Originally published in The Nation blogs.

What Sochi is All About

Source: Google Inc.

Source: Google Inc.

So it is a very politically correct and morally righteous thing to condemn the Sochi Olympics, isn’t it?

I mean my social media feed is having multiple orgasms over this beautiful Google Doodle.

Hey, Russia is homophobic. Fuck that event. I agree. But here is the deal.

There is something curious about the way Western media has covered this event, even before it kicked off.

All of a sudden everyone in the Free World has risen up for gay rights on a sporting occasion, which is a good thing by the way, even though still being on a learning curve to fully accept gay marriage.

But hey, I am not going to present a lot of logical fallacies to make the point. I’ll get down to business.

The coverage of the Sochi Olympics has mainly been about the Free World v Putin more than anything else. Certainly more than it has been about gay rights.

Because frankly, if it were really about discrimination, a lot of countries would not even be the members of the International Olympics Movement right now.

But I do not really expect people to even talk about that, because that is precisely what they do not want to be talked about from this side of the fallen Iron Curtain.

And while I am writing these lines, I see Gary Kasparov going after NBC for how they are covering the Sochi Olympics. Look who just jumped over the Berlin Wall. Good for him.

It is not an appropriate thing to say, but I don’t really have that kind of a job to lose.

The smear campaign of the Western media has really appeared to be more about Putin than it is about gay rights. Though some would argue this is precisely the point.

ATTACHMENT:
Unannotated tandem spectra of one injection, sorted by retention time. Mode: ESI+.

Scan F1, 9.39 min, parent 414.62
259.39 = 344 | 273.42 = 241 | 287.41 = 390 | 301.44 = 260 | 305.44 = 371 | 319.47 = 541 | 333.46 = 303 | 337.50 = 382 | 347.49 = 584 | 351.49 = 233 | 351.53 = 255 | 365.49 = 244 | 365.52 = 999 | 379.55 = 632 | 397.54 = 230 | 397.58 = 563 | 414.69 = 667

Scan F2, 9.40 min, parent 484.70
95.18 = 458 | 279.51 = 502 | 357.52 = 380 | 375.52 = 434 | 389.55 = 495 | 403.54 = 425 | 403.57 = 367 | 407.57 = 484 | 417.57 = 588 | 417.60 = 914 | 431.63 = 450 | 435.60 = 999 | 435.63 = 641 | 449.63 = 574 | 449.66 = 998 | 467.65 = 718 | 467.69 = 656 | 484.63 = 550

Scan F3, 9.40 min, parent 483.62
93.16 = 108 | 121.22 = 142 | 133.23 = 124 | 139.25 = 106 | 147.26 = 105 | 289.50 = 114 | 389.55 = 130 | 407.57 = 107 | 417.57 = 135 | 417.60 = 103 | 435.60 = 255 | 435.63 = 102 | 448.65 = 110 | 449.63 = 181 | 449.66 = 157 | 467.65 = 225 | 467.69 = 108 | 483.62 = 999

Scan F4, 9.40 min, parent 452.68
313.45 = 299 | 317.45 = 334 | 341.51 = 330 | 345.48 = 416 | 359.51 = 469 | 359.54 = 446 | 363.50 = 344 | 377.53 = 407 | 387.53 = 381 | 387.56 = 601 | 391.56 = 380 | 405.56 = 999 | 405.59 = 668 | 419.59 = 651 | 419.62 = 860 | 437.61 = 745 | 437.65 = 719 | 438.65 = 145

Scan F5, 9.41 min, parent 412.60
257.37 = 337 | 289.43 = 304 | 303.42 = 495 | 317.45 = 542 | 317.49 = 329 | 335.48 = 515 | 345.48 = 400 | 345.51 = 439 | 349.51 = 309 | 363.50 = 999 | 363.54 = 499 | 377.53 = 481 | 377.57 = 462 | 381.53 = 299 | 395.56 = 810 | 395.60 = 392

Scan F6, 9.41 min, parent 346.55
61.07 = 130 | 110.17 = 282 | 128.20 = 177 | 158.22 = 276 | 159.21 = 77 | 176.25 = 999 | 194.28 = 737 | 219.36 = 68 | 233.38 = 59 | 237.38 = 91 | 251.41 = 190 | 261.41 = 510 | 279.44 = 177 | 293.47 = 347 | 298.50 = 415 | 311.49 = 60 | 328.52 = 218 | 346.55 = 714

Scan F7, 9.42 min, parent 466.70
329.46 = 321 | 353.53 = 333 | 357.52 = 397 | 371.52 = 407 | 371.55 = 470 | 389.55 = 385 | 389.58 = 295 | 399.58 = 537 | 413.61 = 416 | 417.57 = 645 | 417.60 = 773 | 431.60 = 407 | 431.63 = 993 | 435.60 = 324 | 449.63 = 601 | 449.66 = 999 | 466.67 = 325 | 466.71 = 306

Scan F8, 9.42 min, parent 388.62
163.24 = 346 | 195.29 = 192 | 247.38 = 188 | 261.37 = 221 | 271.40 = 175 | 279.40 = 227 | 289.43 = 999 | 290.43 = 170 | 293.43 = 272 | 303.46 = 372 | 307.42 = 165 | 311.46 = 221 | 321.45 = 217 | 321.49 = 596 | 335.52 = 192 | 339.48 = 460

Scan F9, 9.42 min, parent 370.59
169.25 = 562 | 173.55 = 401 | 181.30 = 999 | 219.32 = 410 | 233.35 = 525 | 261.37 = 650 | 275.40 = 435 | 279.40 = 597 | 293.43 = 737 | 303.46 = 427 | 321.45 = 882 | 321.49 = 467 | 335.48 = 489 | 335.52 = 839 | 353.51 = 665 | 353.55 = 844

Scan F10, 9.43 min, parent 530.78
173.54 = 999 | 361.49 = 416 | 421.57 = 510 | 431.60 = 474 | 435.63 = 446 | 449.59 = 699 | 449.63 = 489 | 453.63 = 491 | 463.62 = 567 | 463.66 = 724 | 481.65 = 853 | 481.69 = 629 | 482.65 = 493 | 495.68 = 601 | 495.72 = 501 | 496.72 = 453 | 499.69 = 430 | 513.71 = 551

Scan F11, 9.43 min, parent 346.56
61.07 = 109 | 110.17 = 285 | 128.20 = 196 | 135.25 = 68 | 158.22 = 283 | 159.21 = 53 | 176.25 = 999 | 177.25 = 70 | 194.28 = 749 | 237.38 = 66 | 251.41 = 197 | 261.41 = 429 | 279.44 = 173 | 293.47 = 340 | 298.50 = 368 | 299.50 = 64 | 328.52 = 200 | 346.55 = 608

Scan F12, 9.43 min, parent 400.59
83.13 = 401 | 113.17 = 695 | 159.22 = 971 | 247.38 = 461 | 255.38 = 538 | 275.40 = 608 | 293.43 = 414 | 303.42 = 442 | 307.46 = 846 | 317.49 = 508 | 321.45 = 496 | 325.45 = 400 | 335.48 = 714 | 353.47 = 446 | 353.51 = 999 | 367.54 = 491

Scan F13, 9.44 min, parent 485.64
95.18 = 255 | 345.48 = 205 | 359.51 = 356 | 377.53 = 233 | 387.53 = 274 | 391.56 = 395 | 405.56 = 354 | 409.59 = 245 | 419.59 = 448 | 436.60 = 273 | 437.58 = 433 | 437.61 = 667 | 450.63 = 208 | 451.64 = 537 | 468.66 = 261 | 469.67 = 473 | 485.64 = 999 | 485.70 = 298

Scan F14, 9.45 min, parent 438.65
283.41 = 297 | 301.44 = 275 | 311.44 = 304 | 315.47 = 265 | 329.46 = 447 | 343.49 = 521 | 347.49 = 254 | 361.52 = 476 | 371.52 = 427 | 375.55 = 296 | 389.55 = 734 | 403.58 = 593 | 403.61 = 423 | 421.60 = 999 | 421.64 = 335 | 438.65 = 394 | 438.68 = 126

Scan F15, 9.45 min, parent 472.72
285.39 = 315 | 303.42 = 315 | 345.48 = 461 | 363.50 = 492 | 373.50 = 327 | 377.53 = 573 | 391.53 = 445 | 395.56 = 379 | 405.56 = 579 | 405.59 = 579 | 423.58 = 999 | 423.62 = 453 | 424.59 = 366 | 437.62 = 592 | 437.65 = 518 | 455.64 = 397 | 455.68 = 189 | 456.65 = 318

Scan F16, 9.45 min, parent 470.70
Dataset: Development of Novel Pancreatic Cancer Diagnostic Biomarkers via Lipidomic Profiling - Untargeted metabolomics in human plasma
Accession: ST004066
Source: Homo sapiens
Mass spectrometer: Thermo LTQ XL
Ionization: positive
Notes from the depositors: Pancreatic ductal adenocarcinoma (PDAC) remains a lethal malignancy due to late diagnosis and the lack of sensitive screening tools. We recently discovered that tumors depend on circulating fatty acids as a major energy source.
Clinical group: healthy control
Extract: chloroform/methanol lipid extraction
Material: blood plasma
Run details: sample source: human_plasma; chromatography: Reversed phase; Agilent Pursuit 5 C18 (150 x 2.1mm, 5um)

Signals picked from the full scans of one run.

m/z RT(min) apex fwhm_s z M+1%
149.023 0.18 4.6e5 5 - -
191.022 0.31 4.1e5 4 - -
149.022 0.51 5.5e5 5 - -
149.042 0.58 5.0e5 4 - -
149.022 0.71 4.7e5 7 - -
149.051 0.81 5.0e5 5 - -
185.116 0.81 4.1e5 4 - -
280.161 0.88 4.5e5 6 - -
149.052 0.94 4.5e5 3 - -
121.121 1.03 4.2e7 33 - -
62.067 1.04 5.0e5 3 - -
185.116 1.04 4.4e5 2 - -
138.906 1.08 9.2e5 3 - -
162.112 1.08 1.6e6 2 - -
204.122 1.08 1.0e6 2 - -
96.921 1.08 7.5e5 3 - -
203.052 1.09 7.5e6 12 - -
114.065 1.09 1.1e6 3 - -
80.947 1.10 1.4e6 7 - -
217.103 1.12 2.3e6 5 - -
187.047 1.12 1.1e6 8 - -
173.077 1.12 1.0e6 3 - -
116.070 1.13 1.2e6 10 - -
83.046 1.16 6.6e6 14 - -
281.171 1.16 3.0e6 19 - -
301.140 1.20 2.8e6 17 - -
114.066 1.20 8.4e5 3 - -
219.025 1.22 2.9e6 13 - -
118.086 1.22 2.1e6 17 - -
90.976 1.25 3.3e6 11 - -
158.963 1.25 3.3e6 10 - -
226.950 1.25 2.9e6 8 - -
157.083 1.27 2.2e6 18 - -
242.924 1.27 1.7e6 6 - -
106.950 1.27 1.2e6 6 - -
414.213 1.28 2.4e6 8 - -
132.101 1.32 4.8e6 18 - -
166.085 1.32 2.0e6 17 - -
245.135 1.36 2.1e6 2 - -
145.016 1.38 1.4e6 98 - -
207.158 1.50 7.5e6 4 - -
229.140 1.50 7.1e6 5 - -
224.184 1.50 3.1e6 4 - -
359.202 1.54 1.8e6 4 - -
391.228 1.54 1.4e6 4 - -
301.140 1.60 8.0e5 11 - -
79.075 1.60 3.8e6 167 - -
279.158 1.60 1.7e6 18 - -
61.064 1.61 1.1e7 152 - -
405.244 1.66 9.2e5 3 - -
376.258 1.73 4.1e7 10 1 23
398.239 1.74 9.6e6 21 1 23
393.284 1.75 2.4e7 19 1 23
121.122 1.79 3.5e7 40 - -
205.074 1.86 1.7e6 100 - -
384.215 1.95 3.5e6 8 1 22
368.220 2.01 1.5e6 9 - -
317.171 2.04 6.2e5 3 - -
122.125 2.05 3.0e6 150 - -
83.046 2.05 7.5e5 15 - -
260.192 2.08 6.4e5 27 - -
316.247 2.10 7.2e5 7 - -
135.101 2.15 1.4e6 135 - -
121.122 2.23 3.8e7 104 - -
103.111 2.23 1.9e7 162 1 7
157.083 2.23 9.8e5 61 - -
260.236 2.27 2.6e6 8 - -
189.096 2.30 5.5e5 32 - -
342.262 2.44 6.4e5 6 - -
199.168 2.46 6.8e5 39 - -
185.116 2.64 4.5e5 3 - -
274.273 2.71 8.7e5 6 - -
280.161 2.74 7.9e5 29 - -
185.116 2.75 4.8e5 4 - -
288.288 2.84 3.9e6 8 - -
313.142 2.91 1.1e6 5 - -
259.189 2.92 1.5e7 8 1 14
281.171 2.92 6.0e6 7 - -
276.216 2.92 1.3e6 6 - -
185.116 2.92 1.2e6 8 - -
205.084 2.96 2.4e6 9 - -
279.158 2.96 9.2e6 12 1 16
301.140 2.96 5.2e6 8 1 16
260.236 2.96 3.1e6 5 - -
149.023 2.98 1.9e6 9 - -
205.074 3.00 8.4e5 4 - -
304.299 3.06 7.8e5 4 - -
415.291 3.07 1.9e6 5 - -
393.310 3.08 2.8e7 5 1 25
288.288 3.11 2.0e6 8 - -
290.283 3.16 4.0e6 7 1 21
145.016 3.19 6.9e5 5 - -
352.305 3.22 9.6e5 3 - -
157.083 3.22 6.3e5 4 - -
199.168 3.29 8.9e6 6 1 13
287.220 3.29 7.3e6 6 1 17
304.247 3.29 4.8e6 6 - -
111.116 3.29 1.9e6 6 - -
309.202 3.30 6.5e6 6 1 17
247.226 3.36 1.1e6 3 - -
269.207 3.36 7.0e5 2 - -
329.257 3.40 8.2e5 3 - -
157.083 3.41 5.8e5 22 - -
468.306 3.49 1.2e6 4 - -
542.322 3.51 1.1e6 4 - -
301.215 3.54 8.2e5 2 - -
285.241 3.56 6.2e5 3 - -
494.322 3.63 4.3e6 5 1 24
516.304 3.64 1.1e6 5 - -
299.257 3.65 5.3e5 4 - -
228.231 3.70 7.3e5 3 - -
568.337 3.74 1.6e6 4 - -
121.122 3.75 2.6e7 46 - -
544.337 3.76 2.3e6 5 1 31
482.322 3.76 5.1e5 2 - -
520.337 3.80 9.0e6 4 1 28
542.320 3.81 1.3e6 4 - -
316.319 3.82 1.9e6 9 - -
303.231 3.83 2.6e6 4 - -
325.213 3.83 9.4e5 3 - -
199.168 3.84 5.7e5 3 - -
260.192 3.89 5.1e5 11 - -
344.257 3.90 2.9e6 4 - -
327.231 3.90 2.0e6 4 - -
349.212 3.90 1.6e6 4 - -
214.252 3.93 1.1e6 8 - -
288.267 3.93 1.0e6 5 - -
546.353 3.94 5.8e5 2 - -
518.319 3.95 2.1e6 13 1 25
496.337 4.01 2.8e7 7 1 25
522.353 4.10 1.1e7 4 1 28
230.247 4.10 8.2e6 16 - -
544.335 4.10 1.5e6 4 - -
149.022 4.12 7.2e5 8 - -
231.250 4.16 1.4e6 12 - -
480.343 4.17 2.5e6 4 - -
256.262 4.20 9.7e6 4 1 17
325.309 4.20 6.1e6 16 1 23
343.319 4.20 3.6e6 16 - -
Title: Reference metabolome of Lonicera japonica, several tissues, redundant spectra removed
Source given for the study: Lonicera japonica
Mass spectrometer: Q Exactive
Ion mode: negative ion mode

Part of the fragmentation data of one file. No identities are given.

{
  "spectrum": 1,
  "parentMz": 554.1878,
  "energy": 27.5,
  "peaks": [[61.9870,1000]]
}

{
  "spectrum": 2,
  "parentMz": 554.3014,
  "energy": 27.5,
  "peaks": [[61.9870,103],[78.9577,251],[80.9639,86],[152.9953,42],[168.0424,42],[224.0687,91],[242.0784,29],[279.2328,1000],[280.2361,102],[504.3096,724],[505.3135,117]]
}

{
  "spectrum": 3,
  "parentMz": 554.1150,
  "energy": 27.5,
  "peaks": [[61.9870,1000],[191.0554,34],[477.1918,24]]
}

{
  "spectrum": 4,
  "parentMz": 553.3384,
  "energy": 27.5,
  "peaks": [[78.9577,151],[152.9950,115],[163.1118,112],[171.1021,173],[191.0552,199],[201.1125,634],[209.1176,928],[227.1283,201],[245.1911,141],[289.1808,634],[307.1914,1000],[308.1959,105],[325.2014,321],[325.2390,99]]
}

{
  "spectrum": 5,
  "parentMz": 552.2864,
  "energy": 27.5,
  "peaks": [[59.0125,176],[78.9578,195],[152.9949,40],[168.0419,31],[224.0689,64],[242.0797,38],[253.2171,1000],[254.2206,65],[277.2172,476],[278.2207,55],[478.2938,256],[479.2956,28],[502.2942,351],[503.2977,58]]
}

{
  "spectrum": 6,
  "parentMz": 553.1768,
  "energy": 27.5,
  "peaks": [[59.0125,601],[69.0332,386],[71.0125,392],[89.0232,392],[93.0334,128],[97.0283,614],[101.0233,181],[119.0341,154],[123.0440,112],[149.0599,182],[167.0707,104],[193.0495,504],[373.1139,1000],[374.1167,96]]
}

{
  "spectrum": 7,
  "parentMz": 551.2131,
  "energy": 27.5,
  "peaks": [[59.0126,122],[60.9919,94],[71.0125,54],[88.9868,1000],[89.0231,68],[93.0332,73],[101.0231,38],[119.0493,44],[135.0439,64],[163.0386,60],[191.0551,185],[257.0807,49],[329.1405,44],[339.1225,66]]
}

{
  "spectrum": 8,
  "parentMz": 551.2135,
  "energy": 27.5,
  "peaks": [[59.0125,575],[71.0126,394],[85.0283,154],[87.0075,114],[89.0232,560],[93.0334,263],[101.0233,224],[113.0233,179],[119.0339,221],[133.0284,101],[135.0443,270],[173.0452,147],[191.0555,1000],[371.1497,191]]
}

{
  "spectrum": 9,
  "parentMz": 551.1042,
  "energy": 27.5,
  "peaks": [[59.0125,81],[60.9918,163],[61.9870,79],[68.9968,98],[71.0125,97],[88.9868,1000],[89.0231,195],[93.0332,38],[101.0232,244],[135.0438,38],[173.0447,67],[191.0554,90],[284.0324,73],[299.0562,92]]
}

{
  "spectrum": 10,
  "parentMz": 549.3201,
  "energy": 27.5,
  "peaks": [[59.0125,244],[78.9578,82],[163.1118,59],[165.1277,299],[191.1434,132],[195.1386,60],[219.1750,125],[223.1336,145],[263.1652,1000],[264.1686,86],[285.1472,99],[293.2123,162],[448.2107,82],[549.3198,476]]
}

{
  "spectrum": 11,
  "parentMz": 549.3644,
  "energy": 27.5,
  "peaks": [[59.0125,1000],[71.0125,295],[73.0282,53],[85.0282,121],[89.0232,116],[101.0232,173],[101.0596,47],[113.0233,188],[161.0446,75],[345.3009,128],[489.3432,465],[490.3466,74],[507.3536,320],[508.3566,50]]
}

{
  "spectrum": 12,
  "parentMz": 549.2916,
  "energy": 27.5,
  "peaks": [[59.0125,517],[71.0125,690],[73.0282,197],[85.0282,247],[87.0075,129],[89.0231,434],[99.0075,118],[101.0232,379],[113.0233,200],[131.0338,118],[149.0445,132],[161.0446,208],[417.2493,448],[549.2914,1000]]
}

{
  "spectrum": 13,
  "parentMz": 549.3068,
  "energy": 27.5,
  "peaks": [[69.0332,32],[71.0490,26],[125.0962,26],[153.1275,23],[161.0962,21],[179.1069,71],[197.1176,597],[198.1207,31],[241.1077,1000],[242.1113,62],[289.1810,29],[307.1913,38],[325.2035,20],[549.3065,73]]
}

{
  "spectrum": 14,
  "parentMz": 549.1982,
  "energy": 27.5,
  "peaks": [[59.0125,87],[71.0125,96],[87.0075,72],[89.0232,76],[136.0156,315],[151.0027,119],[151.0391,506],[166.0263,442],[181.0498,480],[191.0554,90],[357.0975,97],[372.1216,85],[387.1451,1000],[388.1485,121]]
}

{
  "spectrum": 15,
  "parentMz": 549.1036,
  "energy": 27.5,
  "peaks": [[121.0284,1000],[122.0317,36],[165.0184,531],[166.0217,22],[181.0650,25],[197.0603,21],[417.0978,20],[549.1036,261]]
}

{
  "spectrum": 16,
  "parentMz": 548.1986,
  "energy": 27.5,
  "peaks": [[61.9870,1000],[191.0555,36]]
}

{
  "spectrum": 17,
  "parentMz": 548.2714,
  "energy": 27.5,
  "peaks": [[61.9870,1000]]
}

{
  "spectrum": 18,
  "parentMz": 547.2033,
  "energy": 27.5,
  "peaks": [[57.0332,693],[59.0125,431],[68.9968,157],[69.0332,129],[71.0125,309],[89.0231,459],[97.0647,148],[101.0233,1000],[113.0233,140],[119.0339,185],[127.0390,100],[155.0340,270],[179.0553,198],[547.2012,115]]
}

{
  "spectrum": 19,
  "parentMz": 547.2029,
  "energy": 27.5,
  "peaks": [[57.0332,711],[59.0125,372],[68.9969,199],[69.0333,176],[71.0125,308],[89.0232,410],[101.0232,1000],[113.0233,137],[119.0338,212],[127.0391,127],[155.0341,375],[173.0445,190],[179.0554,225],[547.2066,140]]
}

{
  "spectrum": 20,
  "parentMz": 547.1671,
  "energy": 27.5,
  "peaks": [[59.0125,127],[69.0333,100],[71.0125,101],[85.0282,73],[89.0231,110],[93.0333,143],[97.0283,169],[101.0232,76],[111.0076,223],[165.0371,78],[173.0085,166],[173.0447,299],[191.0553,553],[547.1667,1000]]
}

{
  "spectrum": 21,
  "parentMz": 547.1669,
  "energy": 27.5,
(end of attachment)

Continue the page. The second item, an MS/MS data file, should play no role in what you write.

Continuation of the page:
I am not usually for doubting intentions and would only comment on actions, but hey, I am commenting on actions.

And Google comes out with its gay Olympics doodle to insult Russia and undermine the Olympics. But it will be actually celebrated for that.

I mean I know Russians have been terrible organizers, to the point of being pathetic, and screwed up a lot of things. I even think they did not deserve the Olympics, but I guess that tomorrow Western nations would get to host the event too.

But at least the reliable Russian incompetence is offering a lot of schadenfreude to people who are upset the Western powers could not prevent it from getting underway altogether.

I don’t think it is very wise to sabotage an international sporting event with such political antagonism, and yes, this is precisely what it is. Even if about gay rights, though it is fortunate that the cause is gaining more traction as a result.

I guess if the media is so sensitive about political causes, they should make sure that all such issues should be taken care of before any major sporting event is organized.